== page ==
Storytelling often is a key component of ministry among many Unreached People Groups (UPGs). Various organizations, such as the International Orality Network, have given significant attention to developing strategies to reach oral learners.
This sort of ministry is about more than simply telling true stories in an interesting way. How we tell the biblical story and the themes we discuss shape the “DNA” and worldview of the people who hear and receive the gospel.
These UPGs are largely collectivistic, honor-shame cultures. Therefore, a few key questions must be considered.
- How do we contextualize this message among UPGs whose cultures are so unlike those in the West?
- Also, how can our stories reflect biblical theology and not simply systematic theology?
In what follows, I give ten suggestions for crafting the biblical story in a more contextualized way. Recall that the goal of contextualization is two-fold. Our message should be biblically faithful and cultural meaningful.
1. Start with the group, moving from the nation to the individual.
Typically, evangelistic presentations begin with individuals. They not only stress how Adam and Eve first sinned, traditional presentations focus on the individual hearing the message. We should tell the story in view of Gen 11 (complemented by Gen 12, where God promises to bless all nations). Perhaps then people might people hear something about the fall of nations and the sins that plague communities.
2. Highlight sin and evil as shame, loss of face, and the disintegration of the group.
Conventional explanations of sin almost exclusively use legal metaphors. Sin is described as “breaking God’s law.” However, the Bible often presents sin as “dishonoring” God resulting not only in shame but broken relationships with God and others. UPGs are highly sensitive to these themes.
3. Address monotheism as kingship.
Biblically speaking, monotheism fundamentally concerns kingship, not simply the number of “gods” that do or do not exist. This is especially prominent in Isaiah and Psalms. Among UPGs, people need to understand how their view of God (or of many “gods”) influences their understanding of authority and ultimate allegiance. God is not only powerful. He is the king of all nations.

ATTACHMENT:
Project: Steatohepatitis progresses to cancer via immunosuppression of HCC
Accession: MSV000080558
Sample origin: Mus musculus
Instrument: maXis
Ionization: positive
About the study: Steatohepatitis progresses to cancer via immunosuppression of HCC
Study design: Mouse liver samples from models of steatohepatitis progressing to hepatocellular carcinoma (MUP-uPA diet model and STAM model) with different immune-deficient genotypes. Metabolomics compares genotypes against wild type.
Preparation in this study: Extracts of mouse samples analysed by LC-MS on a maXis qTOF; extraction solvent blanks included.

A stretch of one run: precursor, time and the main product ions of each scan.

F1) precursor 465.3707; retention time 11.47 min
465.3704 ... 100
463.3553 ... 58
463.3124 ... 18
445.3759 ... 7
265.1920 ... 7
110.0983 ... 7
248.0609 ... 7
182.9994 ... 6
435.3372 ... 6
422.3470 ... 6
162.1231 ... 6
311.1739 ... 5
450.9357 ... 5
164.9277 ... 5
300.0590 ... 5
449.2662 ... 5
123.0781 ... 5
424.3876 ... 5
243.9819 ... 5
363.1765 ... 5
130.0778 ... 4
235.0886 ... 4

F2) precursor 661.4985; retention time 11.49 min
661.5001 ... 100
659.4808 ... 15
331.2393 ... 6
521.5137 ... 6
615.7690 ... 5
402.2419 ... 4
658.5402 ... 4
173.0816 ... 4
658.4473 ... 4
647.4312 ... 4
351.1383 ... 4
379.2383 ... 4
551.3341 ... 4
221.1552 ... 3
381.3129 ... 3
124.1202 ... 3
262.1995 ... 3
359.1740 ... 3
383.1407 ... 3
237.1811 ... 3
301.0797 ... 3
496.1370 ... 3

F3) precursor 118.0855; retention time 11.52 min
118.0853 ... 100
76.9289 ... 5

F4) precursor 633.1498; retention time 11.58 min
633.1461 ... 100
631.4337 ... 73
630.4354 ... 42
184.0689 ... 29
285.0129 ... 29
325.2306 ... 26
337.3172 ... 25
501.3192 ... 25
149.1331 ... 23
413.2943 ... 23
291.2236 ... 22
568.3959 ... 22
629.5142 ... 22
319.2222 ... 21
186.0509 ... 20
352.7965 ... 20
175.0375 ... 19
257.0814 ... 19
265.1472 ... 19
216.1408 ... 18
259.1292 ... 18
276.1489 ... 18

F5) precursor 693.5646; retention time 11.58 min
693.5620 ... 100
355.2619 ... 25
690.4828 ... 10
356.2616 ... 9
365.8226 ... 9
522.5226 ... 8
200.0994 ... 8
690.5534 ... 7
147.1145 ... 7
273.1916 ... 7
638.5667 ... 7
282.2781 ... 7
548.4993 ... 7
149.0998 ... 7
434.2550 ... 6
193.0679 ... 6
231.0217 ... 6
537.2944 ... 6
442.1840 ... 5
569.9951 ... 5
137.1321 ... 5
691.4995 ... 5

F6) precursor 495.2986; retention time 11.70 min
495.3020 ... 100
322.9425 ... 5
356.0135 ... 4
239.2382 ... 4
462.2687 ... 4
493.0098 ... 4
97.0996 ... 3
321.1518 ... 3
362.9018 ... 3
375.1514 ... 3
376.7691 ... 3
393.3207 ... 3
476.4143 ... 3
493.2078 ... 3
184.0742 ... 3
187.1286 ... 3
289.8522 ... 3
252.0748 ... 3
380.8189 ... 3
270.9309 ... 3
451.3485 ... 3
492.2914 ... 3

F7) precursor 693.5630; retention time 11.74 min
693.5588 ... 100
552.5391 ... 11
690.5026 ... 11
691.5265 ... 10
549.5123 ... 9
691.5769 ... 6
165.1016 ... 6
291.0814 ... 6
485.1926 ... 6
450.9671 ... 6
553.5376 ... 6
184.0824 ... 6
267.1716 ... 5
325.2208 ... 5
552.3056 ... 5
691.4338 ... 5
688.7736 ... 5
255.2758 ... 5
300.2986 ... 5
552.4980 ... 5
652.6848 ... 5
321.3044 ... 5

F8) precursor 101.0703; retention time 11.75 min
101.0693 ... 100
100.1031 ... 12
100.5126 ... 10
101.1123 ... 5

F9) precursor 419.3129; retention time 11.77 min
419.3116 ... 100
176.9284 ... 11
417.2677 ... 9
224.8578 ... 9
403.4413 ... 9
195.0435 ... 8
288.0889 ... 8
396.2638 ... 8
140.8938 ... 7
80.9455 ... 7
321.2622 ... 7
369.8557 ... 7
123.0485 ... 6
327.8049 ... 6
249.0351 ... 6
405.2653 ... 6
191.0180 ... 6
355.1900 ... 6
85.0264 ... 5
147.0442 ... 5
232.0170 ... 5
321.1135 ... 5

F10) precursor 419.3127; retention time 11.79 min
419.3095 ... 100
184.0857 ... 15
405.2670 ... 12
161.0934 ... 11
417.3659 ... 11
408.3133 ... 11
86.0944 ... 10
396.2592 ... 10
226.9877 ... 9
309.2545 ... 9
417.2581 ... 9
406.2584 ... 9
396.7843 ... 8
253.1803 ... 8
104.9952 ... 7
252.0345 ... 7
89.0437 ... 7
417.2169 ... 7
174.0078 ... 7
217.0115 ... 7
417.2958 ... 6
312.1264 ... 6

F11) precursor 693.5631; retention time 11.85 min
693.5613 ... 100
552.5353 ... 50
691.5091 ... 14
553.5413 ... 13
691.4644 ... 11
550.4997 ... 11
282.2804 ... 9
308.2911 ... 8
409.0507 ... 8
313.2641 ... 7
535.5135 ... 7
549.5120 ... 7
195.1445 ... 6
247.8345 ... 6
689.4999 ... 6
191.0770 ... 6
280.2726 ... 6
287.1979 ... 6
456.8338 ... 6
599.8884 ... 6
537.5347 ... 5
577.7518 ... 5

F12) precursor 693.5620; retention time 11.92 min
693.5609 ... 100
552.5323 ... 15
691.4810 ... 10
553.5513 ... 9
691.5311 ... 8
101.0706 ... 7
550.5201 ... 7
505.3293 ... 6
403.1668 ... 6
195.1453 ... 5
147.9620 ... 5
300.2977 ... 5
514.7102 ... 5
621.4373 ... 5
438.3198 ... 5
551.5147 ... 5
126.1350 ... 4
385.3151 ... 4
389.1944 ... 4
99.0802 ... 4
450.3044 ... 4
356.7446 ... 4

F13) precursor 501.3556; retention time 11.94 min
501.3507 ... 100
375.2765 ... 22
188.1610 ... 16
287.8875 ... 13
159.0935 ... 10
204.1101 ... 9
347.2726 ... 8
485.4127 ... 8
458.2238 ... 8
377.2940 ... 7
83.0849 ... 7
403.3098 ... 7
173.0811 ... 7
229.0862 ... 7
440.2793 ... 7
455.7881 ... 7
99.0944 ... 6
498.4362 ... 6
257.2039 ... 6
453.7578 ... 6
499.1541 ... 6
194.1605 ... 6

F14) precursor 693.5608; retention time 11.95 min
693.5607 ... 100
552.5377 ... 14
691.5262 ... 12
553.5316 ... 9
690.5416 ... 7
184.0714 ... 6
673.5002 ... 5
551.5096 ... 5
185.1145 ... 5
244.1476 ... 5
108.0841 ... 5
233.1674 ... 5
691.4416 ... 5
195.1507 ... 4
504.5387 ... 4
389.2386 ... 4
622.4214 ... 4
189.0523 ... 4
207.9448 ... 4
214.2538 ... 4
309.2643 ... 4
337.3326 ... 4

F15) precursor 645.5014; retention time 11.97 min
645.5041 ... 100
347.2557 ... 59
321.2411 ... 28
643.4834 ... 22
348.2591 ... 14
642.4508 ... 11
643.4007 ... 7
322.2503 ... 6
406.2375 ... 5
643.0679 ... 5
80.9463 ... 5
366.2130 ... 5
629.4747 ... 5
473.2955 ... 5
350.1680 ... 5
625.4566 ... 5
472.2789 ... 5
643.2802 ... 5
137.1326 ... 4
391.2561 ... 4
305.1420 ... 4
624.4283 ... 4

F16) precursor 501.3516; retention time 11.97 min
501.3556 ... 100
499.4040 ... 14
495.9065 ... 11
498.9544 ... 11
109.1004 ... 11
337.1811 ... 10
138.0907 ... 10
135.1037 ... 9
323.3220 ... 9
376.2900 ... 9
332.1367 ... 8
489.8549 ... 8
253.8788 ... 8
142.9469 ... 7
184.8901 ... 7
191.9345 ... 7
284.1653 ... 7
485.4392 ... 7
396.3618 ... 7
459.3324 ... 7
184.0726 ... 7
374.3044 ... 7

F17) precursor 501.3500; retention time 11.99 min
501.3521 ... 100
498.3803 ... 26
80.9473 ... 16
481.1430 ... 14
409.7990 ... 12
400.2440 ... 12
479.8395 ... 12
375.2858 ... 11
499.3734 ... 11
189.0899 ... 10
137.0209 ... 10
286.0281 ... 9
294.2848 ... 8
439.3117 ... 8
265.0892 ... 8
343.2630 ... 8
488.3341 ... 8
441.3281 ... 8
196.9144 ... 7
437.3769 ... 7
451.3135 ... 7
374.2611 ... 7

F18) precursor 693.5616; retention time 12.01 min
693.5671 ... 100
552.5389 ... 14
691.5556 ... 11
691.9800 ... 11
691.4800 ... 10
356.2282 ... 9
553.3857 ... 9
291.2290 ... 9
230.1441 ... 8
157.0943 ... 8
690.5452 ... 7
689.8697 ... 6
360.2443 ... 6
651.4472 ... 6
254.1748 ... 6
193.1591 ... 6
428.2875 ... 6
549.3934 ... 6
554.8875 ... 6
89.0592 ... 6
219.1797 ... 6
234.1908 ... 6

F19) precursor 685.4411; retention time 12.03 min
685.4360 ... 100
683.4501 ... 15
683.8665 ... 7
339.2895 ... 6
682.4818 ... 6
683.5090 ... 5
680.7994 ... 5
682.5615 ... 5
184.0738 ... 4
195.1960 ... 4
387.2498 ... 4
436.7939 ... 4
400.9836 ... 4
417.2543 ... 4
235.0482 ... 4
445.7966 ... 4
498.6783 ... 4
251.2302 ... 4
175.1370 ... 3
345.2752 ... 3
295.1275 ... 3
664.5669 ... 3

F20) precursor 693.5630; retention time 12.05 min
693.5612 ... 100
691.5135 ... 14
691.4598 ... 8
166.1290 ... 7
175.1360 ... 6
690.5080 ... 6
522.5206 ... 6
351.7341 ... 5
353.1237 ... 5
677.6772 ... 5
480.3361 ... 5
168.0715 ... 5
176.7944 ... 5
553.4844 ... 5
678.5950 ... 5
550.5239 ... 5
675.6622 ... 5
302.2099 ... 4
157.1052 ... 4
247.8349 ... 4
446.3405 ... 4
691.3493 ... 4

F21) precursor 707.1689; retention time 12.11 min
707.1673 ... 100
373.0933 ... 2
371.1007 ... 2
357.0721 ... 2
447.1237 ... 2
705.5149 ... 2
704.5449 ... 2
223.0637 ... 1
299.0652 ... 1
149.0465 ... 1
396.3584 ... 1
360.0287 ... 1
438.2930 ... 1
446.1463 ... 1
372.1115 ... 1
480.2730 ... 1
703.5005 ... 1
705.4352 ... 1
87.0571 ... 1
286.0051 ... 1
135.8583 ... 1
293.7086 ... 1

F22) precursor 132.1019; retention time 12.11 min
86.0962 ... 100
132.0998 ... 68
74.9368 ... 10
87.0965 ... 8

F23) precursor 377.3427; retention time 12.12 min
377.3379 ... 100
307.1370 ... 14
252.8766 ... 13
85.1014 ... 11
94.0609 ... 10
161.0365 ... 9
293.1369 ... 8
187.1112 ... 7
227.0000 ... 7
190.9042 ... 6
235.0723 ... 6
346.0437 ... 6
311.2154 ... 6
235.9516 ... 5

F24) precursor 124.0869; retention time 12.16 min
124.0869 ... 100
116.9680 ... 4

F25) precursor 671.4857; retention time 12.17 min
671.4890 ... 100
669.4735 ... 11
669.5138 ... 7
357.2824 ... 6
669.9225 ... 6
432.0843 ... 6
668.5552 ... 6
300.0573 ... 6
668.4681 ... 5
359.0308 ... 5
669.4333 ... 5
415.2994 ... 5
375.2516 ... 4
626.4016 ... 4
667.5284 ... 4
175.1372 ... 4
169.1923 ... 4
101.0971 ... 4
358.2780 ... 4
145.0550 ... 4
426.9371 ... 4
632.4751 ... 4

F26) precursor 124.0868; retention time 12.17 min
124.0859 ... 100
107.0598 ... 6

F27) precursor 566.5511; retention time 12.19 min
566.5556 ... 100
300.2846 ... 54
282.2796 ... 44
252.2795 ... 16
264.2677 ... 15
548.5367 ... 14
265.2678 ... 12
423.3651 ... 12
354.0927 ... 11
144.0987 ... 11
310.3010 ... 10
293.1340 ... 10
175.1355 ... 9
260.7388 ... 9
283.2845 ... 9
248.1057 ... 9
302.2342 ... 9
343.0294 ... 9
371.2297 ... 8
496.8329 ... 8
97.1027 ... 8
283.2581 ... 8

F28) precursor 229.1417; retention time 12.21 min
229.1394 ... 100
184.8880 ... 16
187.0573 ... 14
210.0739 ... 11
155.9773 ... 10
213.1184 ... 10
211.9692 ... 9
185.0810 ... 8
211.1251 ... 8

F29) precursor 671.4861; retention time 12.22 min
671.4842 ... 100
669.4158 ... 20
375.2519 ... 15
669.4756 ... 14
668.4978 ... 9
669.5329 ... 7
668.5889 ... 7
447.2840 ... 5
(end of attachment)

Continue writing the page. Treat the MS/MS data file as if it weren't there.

4. Make Israel a “minority group”.
In many respects, Israel can rightly be seen as a minority group among the nations (cf. Deut 4:27; 7:6–9; 26:5; Ezek 12:16). Foreigners often oppressed them, whether Egypt, Babylon, or the Romans. Naturally, this context creates a mixture of despair, hostility, compromise and fierce exclusion and inwardness. UPGs can thus appreciate the ancient Jewish longing for rescue and restoration.
5. Explain God’s faithfulness to keep promises to set the world right.
In collectivistic cultures, relationships typically have a greater impact on one’s life and behavior than the concept of law. Trust and loyalty are prized virtues. In addition, many UPGs have suffered varying degrees of hardship, discord, or mistreatment such that there is a general desires for wrongs to be set right.
6. Start with identity (“who?”), then “actions (“what”).
UPGs understand that honor and shame derive from a variety of factors, including one’s identity, name, gender and relationships. Although all people are tempted to assess their worth based on “what” they do, this is not the only measure that one might use. Thus, the ancient Jews boasted in their membership in Israel, claiming to be Abraham’s children.
7. Highlight salvation into community with a mission.
Israel was chosen for the sake of blessing the world that Abraham would have a family consisting of all nations. In the same way, UPGs need to know what salvation means. An individual is not simply saved out of a group. They belong to a new community and have a mission. We are saved for something, not simple from something.
8. Address sacrifice as honor and debt payment.
The practice of making sacrifices to God (or gods) can have many layers of significance. Sacrifices are often regarded as gifts, expressions of worship, or a method of atonement. Another set of meanings is common to both the Bible and various UPG groups. Namely, one can present sacrifice as a means of expressing honor to God and of paying a debt.
9. Make a bigger deal of sacred space.
Many UPGs recognize the importance of sacred places, such as land, altars, and sanctuary-types structures. This feature of their culture agrees with the worldview of those in the Bible. As a result, people can better understand biblical distinctions between holiness and impurity as well as their implications.
10. Explain the significance of symbols.
The ancient world is similar to many in UPG contexts in that people appreciate the significance of symbolism. Not only do various symbols constitute common ways of perceiving and talking about the world, symbols also have the potential for abuse, leading to pride and exclusion.
Photo Credit: oralitystrategies.org